Canadian Employment Law Today

October 29, 2014

Focuses on human resources law from a business perspective, featuring news and cases from the courts, in-depth articles on legal trends and insights from top employment lawyers across Canada.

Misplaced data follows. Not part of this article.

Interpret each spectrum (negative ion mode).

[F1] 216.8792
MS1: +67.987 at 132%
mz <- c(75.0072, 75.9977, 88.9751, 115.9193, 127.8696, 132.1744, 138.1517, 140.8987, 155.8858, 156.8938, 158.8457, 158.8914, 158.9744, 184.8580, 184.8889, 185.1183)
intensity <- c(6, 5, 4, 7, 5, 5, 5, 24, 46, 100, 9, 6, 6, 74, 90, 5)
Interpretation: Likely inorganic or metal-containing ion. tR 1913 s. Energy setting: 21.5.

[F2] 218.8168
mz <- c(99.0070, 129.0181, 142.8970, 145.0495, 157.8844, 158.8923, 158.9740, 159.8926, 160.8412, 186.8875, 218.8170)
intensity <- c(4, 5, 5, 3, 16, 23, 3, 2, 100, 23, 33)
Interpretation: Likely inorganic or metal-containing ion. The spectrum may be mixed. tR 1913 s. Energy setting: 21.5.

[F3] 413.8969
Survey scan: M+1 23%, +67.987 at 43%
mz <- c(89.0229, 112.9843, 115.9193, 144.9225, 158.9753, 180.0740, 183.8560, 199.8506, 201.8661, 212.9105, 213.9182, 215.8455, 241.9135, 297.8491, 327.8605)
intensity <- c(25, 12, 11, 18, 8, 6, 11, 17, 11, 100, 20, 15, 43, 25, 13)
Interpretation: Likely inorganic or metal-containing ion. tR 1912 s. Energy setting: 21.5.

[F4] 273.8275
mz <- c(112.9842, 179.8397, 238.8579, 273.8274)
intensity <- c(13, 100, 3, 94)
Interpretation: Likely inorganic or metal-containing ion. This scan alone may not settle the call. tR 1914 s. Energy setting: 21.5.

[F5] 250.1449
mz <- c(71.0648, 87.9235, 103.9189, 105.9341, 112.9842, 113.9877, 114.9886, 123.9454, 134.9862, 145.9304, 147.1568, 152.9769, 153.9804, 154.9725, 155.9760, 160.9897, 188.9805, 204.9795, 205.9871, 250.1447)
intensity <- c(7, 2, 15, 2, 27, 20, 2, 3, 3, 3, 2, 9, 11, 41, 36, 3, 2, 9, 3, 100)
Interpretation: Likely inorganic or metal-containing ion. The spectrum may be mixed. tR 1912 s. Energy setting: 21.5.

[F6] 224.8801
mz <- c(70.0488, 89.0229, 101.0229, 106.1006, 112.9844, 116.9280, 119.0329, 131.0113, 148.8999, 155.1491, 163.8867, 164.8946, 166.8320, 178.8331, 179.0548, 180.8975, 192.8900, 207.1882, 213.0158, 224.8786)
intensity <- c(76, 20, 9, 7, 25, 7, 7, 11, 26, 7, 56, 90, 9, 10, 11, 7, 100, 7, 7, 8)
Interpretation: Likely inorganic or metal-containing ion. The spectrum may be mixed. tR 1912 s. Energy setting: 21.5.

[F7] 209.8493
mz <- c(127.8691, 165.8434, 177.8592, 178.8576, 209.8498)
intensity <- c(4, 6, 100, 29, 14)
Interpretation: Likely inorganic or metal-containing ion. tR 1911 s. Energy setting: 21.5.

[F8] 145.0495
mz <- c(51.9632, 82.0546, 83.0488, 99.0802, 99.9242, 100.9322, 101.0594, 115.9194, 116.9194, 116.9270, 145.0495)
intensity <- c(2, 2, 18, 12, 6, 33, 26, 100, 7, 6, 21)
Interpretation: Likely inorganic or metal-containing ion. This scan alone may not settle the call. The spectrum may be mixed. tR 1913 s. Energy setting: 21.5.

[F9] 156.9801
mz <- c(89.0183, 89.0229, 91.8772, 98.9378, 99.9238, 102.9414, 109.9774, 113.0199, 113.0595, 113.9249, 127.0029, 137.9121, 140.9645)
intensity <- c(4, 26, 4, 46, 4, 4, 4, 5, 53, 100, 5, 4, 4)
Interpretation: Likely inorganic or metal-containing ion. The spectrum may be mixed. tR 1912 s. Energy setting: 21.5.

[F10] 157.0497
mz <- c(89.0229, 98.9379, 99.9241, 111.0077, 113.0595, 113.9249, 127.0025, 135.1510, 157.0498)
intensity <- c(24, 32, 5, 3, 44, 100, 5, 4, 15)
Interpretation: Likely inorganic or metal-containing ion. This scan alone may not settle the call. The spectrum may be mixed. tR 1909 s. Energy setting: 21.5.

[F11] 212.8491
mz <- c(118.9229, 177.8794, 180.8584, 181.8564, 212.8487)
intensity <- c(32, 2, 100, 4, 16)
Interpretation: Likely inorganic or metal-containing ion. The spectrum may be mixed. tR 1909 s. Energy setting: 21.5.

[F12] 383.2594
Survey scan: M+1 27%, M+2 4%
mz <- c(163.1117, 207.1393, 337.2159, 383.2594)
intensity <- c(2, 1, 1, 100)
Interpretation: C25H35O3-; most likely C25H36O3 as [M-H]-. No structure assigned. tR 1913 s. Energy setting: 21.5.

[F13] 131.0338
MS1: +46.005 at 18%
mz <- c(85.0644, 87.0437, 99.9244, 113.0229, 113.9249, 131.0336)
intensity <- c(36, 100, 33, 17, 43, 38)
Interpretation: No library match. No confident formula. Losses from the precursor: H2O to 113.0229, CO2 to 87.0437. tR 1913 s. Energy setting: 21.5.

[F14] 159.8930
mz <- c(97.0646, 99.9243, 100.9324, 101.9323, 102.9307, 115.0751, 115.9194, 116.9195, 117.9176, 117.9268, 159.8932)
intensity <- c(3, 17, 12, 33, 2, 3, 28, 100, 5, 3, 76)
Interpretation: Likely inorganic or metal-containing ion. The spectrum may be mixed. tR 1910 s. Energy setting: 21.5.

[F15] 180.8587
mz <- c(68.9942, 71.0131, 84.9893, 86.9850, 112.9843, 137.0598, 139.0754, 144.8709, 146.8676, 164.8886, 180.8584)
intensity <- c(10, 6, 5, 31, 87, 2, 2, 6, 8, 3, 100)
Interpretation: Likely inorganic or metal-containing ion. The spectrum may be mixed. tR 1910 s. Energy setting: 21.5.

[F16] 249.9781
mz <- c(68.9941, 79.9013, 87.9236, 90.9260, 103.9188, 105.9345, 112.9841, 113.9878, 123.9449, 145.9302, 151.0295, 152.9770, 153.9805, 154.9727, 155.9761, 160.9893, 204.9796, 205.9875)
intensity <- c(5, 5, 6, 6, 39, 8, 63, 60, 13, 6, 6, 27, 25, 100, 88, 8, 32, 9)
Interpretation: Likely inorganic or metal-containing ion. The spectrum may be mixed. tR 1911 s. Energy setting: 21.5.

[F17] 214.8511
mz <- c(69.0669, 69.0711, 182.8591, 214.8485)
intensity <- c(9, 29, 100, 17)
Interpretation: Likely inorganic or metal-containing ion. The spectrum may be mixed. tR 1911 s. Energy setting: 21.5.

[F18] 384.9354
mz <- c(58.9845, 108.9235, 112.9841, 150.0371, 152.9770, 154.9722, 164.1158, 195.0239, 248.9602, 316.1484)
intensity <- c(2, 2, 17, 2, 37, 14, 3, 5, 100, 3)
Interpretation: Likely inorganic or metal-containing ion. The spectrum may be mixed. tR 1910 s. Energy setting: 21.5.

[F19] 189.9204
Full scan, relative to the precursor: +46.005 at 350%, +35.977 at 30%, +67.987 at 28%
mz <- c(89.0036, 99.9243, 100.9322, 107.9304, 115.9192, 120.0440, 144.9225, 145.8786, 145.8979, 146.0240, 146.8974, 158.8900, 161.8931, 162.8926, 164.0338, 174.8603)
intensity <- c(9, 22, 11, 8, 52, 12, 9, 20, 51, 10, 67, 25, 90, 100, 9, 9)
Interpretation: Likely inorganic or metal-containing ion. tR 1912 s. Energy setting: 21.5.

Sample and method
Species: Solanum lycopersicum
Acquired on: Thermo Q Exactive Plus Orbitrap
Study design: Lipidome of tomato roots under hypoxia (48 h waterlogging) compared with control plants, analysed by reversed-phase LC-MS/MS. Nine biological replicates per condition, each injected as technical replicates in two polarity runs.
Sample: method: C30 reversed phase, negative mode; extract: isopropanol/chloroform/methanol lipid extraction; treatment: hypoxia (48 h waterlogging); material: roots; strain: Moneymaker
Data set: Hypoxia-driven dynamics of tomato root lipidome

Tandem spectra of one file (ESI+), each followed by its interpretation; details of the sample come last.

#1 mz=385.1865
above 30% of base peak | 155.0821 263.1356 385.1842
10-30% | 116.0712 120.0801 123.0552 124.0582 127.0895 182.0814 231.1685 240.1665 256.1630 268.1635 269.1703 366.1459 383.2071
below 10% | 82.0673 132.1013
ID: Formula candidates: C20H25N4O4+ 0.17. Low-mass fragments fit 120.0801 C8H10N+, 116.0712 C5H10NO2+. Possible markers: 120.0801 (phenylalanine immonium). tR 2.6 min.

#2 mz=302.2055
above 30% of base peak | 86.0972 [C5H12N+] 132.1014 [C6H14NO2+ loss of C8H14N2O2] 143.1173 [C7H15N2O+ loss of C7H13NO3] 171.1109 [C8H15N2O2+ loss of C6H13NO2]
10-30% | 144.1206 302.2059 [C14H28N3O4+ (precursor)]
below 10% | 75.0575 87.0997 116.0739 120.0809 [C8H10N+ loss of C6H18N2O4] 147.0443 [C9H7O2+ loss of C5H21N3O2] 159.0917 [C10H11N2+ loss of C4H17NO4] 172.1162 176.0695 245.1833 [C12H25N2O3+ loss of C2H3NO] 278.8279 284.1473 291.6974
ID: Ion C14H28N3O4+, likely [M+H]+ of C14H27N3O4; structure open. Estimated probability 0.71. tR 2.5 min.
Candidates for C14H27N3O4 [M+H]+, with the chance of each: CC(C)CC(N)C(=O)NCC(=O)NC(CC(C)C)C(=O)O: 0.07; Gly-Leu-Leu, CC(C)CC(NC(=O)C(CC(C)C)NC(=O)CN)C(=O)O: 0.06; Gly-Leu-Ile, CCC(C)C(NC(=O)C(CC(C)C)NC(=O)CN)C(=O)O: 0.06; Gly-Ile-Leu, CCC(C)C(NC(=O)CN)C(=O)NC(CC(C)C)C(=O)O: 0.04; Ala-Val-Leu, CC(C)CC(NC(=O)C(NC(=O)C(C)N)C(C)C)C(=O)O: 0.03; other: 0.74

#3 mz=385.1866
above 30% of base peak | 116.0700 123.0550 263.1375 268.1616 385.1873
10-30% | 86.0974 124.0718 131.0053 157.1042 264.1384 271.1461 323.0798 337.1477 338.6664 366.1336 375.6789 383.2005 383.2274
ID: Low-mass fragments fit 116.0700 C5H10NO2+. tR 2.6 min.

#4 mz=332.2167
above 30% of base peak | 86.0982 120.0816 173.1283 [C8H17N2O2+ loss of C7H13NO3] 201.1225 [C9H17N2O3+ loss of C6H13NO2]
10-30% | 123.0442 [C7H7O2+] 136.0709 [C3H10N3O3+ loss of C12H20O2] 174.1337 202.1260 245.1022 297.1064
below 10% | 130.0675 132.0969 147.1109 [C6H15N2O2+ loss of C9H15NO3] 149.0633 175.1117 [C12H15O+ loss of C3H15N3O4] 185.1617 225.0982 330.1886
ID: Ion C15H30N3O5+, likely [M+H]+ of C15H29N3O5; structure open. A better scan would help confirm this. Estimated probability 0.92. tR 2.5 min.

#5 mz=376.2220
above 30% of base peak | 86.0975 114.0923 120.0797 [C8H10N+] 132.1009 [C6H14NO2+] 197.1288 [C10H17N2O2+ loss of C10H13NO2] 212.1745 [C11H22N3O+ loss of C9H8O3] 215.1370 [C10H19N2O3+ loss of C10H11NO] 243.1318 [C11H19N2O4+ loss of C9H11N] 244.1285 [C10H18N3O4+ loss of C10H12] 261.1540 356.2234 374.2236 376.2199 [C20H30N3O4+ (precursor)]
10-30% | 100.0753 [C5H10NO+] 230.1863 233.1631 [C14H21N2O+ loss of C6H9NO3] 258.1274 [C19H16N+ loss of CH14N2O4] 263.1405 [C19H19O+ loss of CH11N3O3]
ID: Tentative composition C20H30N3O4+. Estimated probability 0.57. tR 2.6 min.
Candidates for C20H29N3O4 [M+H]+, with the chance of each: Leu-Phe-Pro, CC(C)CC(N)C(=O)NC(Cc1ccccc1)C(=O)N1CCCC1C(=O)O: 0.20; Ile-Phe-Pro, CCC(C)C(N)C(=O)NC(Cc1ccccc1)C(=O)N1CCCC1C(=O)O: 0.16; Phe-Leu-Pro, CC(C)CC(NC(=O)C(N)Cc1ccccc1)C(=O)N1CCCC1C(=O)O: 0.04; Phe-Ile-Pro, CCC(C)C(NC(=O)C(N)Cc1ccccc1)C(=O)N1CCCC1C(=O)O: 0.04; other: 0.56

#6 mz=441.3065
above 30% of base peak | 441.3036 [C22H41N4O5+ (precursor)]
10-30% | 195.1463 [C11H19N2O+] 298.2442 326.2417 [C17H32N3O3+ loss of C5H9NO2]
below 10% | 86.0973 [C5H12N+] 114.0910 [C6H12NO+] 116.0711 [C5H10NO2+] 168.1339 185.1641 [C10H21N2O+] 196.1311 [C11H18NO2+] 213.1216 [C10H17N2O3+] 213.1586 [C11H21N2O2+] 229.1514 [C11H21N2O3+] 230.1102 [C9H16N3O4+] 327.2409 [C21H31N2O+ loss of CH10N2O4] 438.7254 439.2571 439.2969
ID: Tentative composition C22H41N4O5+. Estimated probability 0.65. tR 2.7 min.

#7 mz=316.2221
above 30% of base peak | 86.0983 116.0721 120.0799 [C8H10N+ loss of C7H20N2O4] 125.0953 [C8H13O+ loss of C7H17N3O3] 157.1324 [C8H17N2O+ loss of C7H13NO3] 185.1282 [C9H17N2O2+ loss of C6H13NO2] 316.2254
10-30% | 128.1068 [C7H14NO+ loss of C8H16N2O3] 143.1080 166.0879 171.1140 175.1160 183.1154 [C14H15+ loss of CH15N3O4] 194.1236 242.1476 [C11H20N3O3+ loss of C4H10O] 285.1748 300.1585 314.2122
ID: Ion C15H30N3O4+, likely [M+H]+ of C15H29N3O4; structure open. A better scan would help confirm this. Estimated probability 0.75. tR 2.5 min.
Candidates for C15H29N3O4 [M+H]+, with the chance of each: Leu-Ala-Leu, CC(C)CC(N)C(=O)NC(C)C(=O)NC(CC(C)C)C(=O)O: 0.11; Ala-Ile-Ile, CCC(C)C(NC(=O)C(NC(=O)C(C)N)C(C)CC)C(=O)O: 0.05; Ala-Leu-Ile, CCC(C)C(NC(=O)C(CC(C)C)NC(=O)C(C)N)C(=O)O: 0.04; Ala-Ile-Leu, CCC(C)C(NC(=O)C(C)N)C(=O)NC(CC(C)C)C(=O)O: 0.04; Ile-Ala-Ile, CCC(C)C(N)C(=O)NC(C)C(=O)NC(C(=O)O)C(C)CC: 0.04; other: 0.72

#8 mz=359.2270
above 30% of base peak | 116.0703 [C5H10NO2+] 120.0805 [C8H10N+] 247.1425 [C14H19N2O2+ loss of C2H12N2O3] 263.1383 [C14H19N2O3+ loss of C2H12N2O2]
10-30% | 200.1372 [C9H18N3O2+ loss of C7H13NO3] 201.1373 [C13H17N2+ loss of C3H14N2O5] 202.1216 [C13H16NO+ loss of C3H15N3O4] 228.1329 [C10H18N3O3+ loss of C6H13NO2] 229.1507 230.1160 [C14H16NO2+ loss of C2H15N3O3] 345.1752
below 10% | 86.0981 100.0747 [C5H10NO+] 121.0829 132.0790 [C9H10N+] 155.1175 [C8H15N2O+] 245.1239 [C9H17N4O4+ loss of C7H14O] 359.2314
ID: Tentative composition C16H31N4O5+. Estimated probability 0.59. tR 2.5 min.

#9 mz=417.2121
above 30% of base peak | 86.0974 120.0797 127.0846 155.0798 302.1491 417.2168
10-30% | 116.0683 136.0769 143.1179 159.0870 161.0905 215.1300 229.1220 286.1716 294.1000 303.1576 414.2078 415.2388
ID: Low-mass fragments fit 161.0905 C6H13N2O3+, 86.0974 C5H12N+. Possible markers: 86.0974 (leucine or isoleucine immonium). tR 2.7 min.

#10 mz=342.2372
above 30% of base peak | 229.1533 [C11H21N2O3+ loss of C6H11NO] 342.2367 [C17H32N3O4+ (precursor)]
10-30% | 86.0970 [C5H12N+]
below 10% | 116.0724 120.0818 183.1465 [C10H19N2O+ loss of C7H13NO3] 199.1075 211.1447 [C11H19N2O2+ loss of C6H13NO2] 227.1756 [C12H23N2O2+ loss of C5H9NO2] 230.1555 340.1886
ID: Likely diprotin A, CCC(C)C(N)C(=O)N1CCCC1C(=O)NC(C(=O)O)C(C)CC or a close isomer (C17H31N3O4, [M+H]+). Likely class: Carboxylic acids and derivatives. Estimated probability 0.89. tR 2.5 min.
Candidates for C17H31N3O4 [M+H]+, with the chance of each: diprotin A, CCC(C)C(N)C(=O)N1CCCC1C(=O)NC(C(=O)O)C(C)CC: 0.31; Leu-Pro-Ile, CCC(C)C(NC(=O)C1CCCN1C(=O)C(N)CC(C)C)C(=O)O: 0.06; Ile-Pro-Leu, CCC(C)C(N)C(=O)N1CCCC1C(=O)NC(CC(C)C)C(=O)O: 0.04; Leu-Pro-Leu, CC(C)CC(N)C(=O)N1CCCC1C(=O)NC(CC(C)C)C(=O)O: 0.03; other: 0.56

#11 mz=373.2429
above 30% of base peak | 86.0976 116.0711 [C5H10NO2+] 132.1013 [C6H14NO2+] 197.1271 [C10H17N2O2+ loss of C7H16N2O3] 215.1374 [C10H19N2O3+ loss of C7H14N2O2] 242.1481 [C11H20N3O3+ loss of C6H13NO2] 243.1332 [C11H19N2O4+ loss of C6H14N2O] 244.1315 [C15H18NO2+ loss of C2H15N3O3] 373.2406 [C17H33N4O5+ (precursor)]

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GST #897176350 Published biweekly 22 times a year Subscription rate: $299 per year CuStomer SerViCe Tel: (416) 609-3800 (Toronto) (800) 387-5164 (outside Toronto) Fax: (416) 298-5082 (Toronto) (877) 750-9041 (outside Toronto) E-mail: Carswell.customerrelations Website: thomson reuters Canada ltd. One Corporate Plaza 2075 Kennedy Road, Toronto, Ontario, Canada M1T 3V4 Director, Carswell Media: Karen Lorimer Publisher: John Hobel (on leave) Managing Editor/Acting Publisher: Todd Humber Editor: Jeffrey R. Smith E-mail: ©2014 Thomson Reuters Canada Ltd. All rights reserved. Emplo y ment Law Today Canad ad a ian How would you handle this case? read the facts and see if the judge agrees YOU MAKE THE CALL 8 Bus driver calls in sick — from india This iNsTAlmENT of You Make the call involves a bus driver who was dismissed af- ter not reporting for work. Baljit Nagra was a bus operator for Whis- tler Transit, a transit service provider to the resort town of Whistler, B.C. Nagra was hired in November 2004 and had a few sus- pensions on his record — one for recording an earlier start than his actual start time and another for insubordination. He was also suspended for failing to stop twice at a stop sign in a single shift. In October 2013, Nagra requested four weeks vacation from mid-November to Dec. 17. He was told no leave could be granted beyond Dec. 6 as that was the start of the company's busy time. Nagra made another request for three weeks vacation ending on Dec. 6, which was approved. Nagra also signed up for spare board duty beginning Dec. 9. Spare board duty involved bidding for shifts on ursdays for the following week. Each spare board op- erator had a specifi c time for bidding based on seniority. Missing that time would drop the operator to the bottom of the priority list. On Dec. 4, Nagra was emailed informa- tion on his assigned telephone bid time for shifts. He missed his time and elected to pass on any shifts for the next week when the company reached him. On Dec. 6, two shifts for Dec. 9 became available and the dispatcher left him a mes- sage that he was being forced to work that day, which was allowed when the company needed to avoid overtime costs with other operators. Nagra didn't respond. Operators on scheduled days off had to be called to work overtime. On Dec. 9, a bus operator called in sick. e dispatcher again called Nagra and left a message but received no response. e next day, the dispatcher was able to reach Nagra for another open shift but Nagra said he was passing up the work because he was sick. He also passed up a shift the next day. Again, op- erators on scheduled days off were called to work overtime. e next ursday, Nagra once again missed his bidding time for shifts. e dis- patcher contacted him and he said he was passing up all assignments. e manager asked to speak with Nagra, who said he was sick and would send a doctor's note prescrib- ing a week's rest. e manager asked if Nagra was in India and Nagra admitted he was and couldn't travel back because of his illness. e manager said they would have to meet when Nagra returned and see if he still had a job. Whistler Transit received two medical notes from India on Dec. 10 and 17 advised seven days of bed rest for Nagra. On Dec. 27, a B.C. medical clinic faxed a note saying Nagra could try to work fi ve-hour shifts for two weeks and be re-evaluated at that point. e manager met with Nagra on Dec. 30 and Nagra said he had a return fl ight from India reserved for Dec. 12. He said he wasn't able to book a return fl ight for earlier but had planned to return Dec. 9 on standby if he couldn't make a change. e manager didn't believe him because of Nagra's original va- cation request and he learned Nagra didn't actually return to Canada until Dec. 26. Because operators were supposed to be available for work on all days they are spare board operators and Nagra was believed to be dishonest about his going to India and availability for work, Whistler Transit ter- minated Nagra's employment, eff ective Jan. 3, 2014. Nagra and the union argued it was an excessive disciplinary response and the problem was miscommunication. Nagra insisted he had intended to return on Dec. 9 so he could work, but his illness changed his plans. He also said his trip was not for pleasure but for family responsibility as his father had fallen ill. You mAke tHe CAll Was the dismissal unjust? OR Were there grounds for dismissal? iF You sAiD there was just cause for dis- missal, you're right. e arbitrator had diffi - culty believing Nagra booked a return fl ight from India for a date after he was supposed to have started work with the intention of changing it. It was also suspicious that it was during the period of his original vaca- tion request, and it was telling that after the manager told him his job was in jeopardy after passing on shifts, Nagra extended his stay in India. "It is my conclusion that Mr. Nagra was dishonest when he booked his fl ights; dis- honest in his telephone conversations with (the dispatcher); dishonest in his meeting with (the manager); and dishonest in his testimony," said the arbitrator. e arbitrator found Nagra had little understanding of the gravity of his miscon- duct, which caused staffi ng problems for Whistler Transit during a busy time. Nagra also didn't demonstrate any remorse, mak- ing dismissal an appropriate disciplinary response, said the arbitrator. e grievance was dismissed. See Whistler Transit Ltd. and Unifor, Local 114 (Nagra), Re, 2014 CarswellBC 2724 (B.C. Arb.).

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